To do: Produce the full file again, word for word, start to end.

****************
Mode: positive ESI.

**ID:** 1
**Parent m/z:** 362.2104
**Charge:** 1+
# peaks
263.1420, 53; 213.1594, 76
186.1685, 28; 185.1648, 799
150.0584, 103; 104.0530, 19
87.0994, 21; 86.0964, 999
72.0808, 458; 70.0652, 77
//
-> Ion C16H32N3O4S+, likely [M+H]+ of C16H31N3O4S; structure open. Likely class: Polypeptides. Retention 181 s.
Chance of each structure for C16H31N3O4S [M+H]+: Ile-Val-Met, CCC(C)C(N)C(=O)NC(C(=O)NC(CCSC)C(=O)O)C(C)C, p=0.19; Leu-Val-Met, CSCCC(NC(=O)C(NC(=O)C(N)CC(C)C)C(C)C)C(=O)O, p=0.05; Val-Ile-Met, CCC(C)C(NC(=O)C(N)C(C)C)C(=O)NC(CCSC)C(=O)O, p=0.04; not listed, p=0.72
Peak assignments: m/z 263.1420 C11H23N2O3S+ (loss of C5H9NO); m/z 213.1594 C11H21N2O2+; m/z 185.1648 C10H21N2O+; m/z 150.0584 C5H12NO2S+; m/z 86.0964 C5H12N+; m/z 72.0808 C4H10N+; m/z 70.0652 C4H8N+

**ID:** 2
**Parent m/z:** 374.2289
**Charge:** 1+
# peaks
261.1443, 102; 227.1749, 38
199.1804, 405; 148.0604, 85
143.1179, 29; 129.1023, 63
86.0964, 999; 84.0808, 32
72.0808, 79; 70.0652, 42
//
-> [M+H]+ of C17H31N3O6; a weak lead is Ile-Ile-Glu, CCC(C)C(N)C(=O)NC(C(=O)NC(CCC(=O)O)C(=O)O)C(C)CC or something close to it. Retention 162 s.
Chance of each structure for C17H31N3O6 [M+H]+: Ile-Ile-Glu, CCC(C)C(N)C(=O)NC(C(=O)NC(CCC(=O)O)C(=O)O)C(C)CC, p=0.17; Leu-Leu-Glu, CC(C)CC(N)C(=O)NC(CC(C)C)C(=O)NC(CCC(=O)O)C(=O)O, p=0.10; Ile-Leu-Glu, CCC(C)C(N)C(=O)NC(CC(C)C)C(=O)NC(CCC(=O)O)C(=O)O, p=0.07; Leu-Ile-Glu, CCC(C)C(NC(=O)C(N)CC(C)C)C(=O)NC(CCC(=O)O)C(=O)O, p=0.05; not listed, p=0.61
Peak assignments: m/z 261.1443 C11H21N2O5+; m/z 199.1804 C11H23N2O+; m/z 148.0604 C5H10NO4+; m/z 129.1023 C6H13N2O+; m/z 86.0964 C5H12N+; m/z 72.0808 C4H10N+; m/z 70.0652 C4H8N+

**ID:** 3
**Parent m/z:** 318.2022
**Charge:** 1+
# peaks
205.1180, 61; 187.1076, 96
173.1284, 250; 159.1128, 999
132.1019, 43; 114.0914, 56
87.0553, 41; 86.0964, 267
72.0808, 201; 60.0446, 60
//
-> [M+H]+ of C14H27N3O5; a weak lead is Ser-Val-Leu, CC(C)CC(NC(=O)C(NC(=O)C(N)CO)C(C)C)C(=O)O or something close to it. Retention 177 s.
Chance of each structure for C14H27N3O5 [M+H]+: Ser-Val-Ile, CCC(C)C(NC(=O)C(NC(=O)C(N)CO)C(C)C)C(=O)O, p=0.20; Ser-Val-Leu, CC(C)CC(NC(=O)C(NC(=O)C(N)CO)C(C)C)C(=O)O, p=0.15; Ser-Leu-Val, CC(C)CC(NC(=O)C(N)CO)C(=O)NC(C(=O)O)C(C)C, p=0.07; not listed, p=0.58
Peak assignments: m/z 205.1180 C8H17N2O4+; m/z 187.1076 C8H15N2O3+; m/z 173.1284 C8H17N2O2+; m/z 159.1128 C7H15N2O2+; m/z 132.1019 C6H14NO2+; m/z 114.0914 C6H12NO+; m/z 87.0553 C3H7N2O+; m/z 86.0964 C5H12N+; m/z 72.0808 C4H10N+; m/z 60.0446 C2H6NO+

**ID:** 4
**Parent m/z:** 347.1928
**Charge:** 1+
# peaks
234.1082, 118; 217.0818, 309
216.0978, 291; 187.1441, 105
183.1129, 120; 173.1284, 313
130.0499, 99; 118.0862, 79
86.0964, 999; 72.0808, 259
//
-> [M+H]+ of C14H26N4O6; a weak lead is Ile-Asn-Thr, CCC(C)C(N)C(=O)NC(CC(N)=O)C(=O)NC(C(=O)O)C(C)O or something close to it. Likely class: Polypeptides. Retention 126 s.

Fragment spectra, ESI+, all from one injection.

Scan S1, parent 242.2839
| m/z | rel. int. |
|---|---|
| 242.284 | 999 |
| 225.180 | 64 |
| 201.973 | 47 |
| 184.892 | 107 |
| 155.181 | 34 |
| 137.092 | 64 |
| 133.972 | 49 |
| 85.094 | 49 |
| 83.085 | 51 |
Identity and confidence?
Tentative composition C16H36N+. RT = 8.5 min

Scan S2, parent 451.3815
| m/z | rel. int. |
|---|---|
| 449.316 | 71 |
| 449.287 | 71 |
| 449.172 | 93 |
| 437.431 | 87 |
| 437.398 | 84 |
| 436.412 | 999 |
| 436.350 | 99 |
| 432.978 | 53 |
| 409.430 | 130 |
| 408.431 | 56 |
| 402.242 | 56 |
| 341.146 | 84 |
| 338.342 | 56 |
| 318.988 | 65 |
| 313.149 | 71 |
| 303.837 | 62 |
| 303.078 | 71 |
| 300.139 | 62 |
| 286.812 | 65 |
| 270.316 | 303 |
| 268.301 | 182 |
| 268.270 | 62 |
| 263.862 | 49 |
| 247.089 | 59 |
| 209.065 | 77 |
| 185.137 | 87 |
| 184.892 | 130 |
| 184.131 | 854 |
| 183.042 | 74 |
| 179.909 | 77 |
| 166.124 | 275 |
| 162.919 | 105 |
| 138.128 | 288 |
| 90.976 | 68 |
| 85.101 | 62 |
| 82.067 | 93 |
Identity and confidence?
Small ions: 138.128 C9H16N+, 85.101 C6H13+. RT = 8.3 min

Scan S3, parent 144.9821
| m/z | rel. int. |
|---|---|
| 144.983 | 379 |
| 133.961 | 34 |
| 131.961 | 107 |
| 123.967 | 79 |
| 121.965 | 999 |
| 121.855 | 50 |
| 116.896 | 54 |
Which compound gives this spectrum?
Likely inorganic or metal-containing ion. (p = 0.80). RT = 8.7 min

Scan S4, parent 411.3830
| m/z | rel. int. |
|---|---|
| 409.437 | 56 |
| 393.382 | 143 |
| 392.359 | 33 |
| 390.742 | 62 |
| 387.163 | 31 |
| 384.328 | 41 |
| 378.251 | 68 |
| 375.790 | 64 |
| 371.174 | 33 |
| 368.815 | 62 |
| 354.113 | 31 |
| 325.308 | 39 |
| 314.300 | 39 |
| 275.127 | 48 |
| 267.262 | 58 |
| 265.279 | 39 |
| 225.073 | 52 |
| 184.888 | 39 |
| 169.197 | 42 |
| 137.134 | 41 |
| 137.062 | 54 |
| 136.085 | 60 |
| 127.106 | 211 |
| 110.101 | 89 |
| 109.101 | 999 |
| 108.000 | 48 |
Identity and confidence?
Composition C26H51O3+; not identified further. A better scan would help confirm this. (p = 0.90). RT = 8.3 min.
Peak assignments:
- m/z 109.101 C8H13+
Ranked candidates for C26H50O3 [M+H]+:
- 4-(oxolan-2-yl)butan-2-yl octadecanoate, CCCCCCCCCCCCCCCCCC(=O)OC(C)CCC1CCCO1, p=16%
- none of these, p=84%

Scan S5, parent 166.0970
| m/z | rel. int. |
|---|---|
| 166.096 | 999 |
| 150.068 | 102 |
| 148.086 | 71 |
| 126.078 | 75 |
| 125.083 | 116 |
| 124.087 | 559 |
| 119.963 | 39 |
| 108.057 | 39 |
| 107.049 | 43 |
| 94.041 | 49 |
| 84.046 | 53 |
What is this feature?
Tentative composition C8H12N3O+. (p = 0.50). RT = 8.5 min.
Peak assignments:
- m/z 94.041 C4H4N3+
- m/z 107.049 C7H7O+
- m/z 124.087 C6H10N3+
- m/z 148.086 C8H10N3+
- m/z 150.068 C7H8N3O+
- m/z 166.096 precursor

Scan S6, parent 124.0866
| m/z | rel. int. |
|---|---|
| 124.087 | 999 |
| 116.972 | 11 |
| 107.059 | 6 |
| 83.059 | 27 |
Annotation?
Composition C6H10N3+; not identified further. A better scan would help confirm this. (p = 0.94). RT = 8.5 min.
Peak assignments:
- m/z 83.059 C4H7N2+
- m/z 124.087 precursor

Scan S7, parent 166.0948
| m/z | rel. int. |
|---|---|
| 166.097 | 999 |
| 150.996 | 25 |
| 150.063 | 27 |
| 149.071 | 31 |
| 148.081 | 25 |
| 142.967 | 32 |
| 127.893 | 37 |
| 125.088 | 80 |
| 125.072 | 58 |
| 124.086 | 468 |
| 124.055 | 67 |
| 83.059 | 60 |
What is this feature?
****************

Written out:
Mode: positive ESI.

**ID:** 1
**Parent m/z:** 362.2104
**Charge:** 1+
# peaks
263.1420, 53; 213.1594, 76
186.1685, 28; 185.1648, 799
150.0584, 103; 104.0530, 19
87.0994, 21; 86.0964, 999
72.0808, 458; 70.0652, 77
//
-> Ion C16H32N3O4S+, likely [M+H]+ of C16H31N3O4S; structure open. Likely class: Polypeptides. Retention 181 s.
Chance of each structure for C16H31N3O4S [M+H]+: Ile-Val-Met, CCC(C)C(N)C(=O)NC(C(=O)NC(CCSC)C(=O)O)C(C)C, p=0.19; Leu-Val-Met, CSCCC(NC(=O)C(NC(=O)C(N)CC(C)C)C(C)C)C(=O)O, p=0.05; Val-Ile-Met, CCC(C)C(NC(=O)C(N)C(C)C)C(=O)NC(CCSC)C(=O)O, p=0.04; not listed, p=0.72
Peak assignments: m/z 263.1420 C11H23N2O3S+ (loss of C5H9NO); m/z 213.1594 C11H21N2O2+; m/z 185.1648 C10H21N2O+; m/z 150.0584 C5H12NO2S+; m/z 86.0964 C5H12N+; m/z 72.0808 C4H10N+; m/z 70.0652 C4H8N+

**ID:** 2
**Parent m/z:** 374.2289
**Charge:** 1+
# peaks
261.1443, 102; 227.1749, 38
199.1804, 405; 148.0604, 85
143.1179, 29; 129.1023, 63
86.0964, 999; 84.0808, 32
72.0808, 79; 70.0652, 42
//
-> [M+H]+ of C17H31N3O6; a weak lead is Ile-Ile-Glu, CCC(C)C(N)C(=O)NC(C(=O)NC(CCC(=O)O)C(=O)O)C(C)CC or something close to it. Retention 162 s.
Chance of each structure for C17H31N3O6 [M+H]+: Ile-Ile-Glu, CCC(C)C(N)C(=O)NC(C(=O)NC(CCC(=O)O)C(=O)O)C(C)CC, p=0.17; Leu-Leu-Glu, CC(C)CC(N)C(=O)NC(CC(C)C)C(=O)NC(CCC(=O)O)C(=O)O, p=0.10; Ile-Leu-Glu, CCC(C)C(N)C(=O)NC(CC(C)C)C(=O)NC(CCC(=O)O)C(=O)O, p=0.07; Leu-Ile-Glu, CCC(C)C(NC(=O)C(N)CC(C)C)C(=O)NC(CCC(=O)O)C(=O)O, p=0.05; not listed, p=0.61
Peak assignments: m/z 261.1443 C11H21N2O5+; m/z 199.1804 C11H23N2O+; m/z 148.0604 C5H10NO4+; m/z 129.1023 C6H13N2O+; m/z 86.0964 C5H12N+; m/z 72.0808 C4H10N+; m/z 70.0652 C4H8N+

**ID:** 3
**Parent m/z:** 318.2022
**Charge:** 1+
# peaks
205.1180, 61; 187.1076, 96
173.1284, 250; 159.1128, 999
132.1019, 43; 114.0914, 56
87.0553, 41; 86.0964, 267
72.0808, 201; 60.0446, 60
//
-> [M+H]+ of C14H27N3O5; a weak lead is Ser-Val-Leu, CC(C)CC(NC(=O)C(NC(=O)C(N)CO)C(C)C)C(=O)O or something close to it. Retention 177 s.
Chance of each structure for C14H27N3O5 [M+H]+: Ser-Val-Ile, CCC(C)C(NC(=O)C(NC(=O)C(N)CO)C(C)C)C(=O)O, p=0.20; Ser-Val-Leu, CC(C)CC(NC(=O)C(NC(=O)C(N)CO)C(C)C)C(=O)O, p=0.15; Ser-Leu-Val, CC(C)CC(NC(=O)C(N)CO)C(=O)NC(C(=O)O)C(C)C, p=0.07; not listed, p=0.58
Peak assignments: m/z 205.1180 C8H17N2O4+; m/z 187.1076 C8H15N2O3+; m/z 173.1284 C8H17N2O2+; m/z 159.1128 C7H15N2O2+; m/z 132.1019 C6H14NO2+; m/z 114.0914 C6H12NO+; m/z 87.0553 C3H7N2O+; m/z 86.0964 C5H12N+; m/z 72.0808 C4H10N+; m/z 60.0446 C2H6NO+

**ID:** 4
**Parent m/z:** 347.1928
**Charge:** 1+
# peaks
234.1082, 118; 217.0818, 309
216.0978, 291; 187.1441, 105
183.1129, 120; 173.1284, 313
130.0499, 99; 118.0862, 79
86.0964, 999; 72.0808, 259
//
-> [M+H]+ of C14H26N4O6; a weak lead is Ile-Asn-Thr, CCC(C)C(N)C(=O)NC(CC(N)=O)C(=O)NC(C(=O)O)C(C)O or something close to it. Likely class: Polypeptides. Retention 126 s.

Fragment spectra, ESI+, all from one injection.

Scan S1, parent 242.2839
| m/z | rel. int. |
|---|---|
| 242.284 | 999 |
| 225.180 | 64 |
| 201.973 | 47 |
| 184.892 | 107 |
| 155.181 | 34 |
| 137.092 | 64 |
| 133.972 | 49 |
| 85.094 | 49 |
| 83.085 | 51 |
Identity and confidence?
Tentative composition C16H36N+. RT = 8.5 min

Scan S2, parent 451.3815
| m/z | rel. int. |
|---|---|
| 449.316 | 71 |
| 449.287 | 71 |
| 449.172 | 93 |
| 437.431 | 87 |
| 437.398 | 84 |
| 436.412 | 999 |
| 436.350 | 99 |
| 432.978 | 53 |
| 409.430 | 130 |
| 408.431 | 56 |
| 402.242 | 56 |
| 341.146 | 84 |
| 338.342 | 56 |
| 318.988 | 65 |
| 313.149 | 71 |
| 303.837 | 62 |
| 303.078 | 71 |
| 300.139 | 62 |
| 286.812 | 65 |
| 270.316 | 303 |
| 268.301 | 182 |
| 268.270 | 62 |
| 263.862 | 49 |
| 247.089 | 59 |
| 209.065 | 77 |
| 185.137 | 87 |
| 184.892 | 130 |
| 184.131 | 854 |
| 183.042 | 74 |
| 179.909 | 77 |
| 166.124 | 275 |
| 162.919 | 105 |
| 138.128 | 288 |
| 90.976 | 68 |
| 85.101 | 62 |
| 82.067 | 93 |
Identity and confidence?
Small ions: 138.128 C9H16N+, 85.101 C6H13+. RT = 8.3 min

Scan S3, parent 144.9821
| m/z | rel. int. |
|---|---|
| 144.983 | 379 |
| 133.961 | 34 |
| 131.961 | 107 |
| 123.967 | 79 |
| 121.965 | 999 |
| 121.855 | 50 |
| 116.896 | 54 |
Which compound gives this spectrum?
Likely inorganic or metal-containing ion. (p = 0.80). RT = 8.7 min

Scan S4, parent 411.3830
| m/z | rel. int. |
|---|---|
| 409.437 | 56 |
| 393.382 | 143 |
| 392.359 | 33 |
| 390.742 | 62 |
| 387.163 | 31 |
| 384.328 | 41 |
| 378.251 | 68 |
| 375.790 | 64 |
| 371.174 | 33 |
| 368.815 | 62 |
| 354.113 | 31 |
| 325.308 | 39 |
| 314.300 | 39 |
| 275.127 | 48 |
| 267.262 | 58 |
| 265.279 | 39 |
| 225.073 | 52 |
| 184.888 | 39 |
| 169.197 | 42 |
| 137.134 | 41 |
| 137.062 | 54 |
| 136.085 | 60 |
| 127.106 | 211 |
| 110.101 | 89 |
| 109.101 | 999 |
| 108.000 | 48 |
Identity and confidence?
Composition C26H51O3+; not identified further. A better scan would help confirm this. (p = 0.90). RT = 8.3 min.
Peak assignments:
- m/z 109.101 C8H13+
Ranked candidates for C26H50O3 [M+H]+:
- 4-(oxolan-2-yl)butan-2-yl octadecanoate, CCCCCCCCCCCCCCCCCC(=O)OC(C)CCC1CCCO1, p=16%
- none of these, p=84%

Scan S5, parent 166.0970
| m/z | rel. int. |
|---|---|
| 166.096 | 999 |
| 150.068 | 102 |
| 148.086 | 71 |
| 126.078 | 75 |
| 125.083 | 116 |
| 124.087 | 559 |
| 119.963 | 39 |
| 108.057 | 39 |
| 107.049 | 43 |
| 94.041 | 49 |
| 84.046 | 53 |
What is this feature?
Tentative composition C8H12N3O+. (p = 0.50). RT = 8.5 min.
Peak assignments:
- m/z 94.041 C4H4N3+
- m/z 107.049 C7H7O+
- m/z 124.087 C6H10N3+
- m/z 148.086 C8H10N3+
- m/z 150.068 C7H8N3O+
- m/z 166.096 precursor

Scan S6, parent 124.0866
| m/z | rel. int. |
|---|---|
| 124.087 | 999 |
| 116.972 | 11 |
| 107.059 | 6 |
| 83.059 | 27 |
Annotation?
Composition C6H10N3+; not identified further. A better scan would help confirm this. (p = 0.94). RT = 8.5 min.
Peak assignments:
- m/z 83.059 C4H7N2+
- m/z 124.087 precursor

Scan S7, parent 166.0948
| m/z | rel. int. |
|---|---|
| 166.097 | 999 |
| 150.996 | 25 |
| 150.063 | 27 |
| 149.071 | 31 |
| 148.081 | 25 |
| 142.967 | 32 |
| 127.893 | 37 |
| 125.088 | 80 |
| 125.072 | 58 |
| 124.086 | 468 |
| 124.055 | 67 |
| 83.059 | 60 |
What is this feature?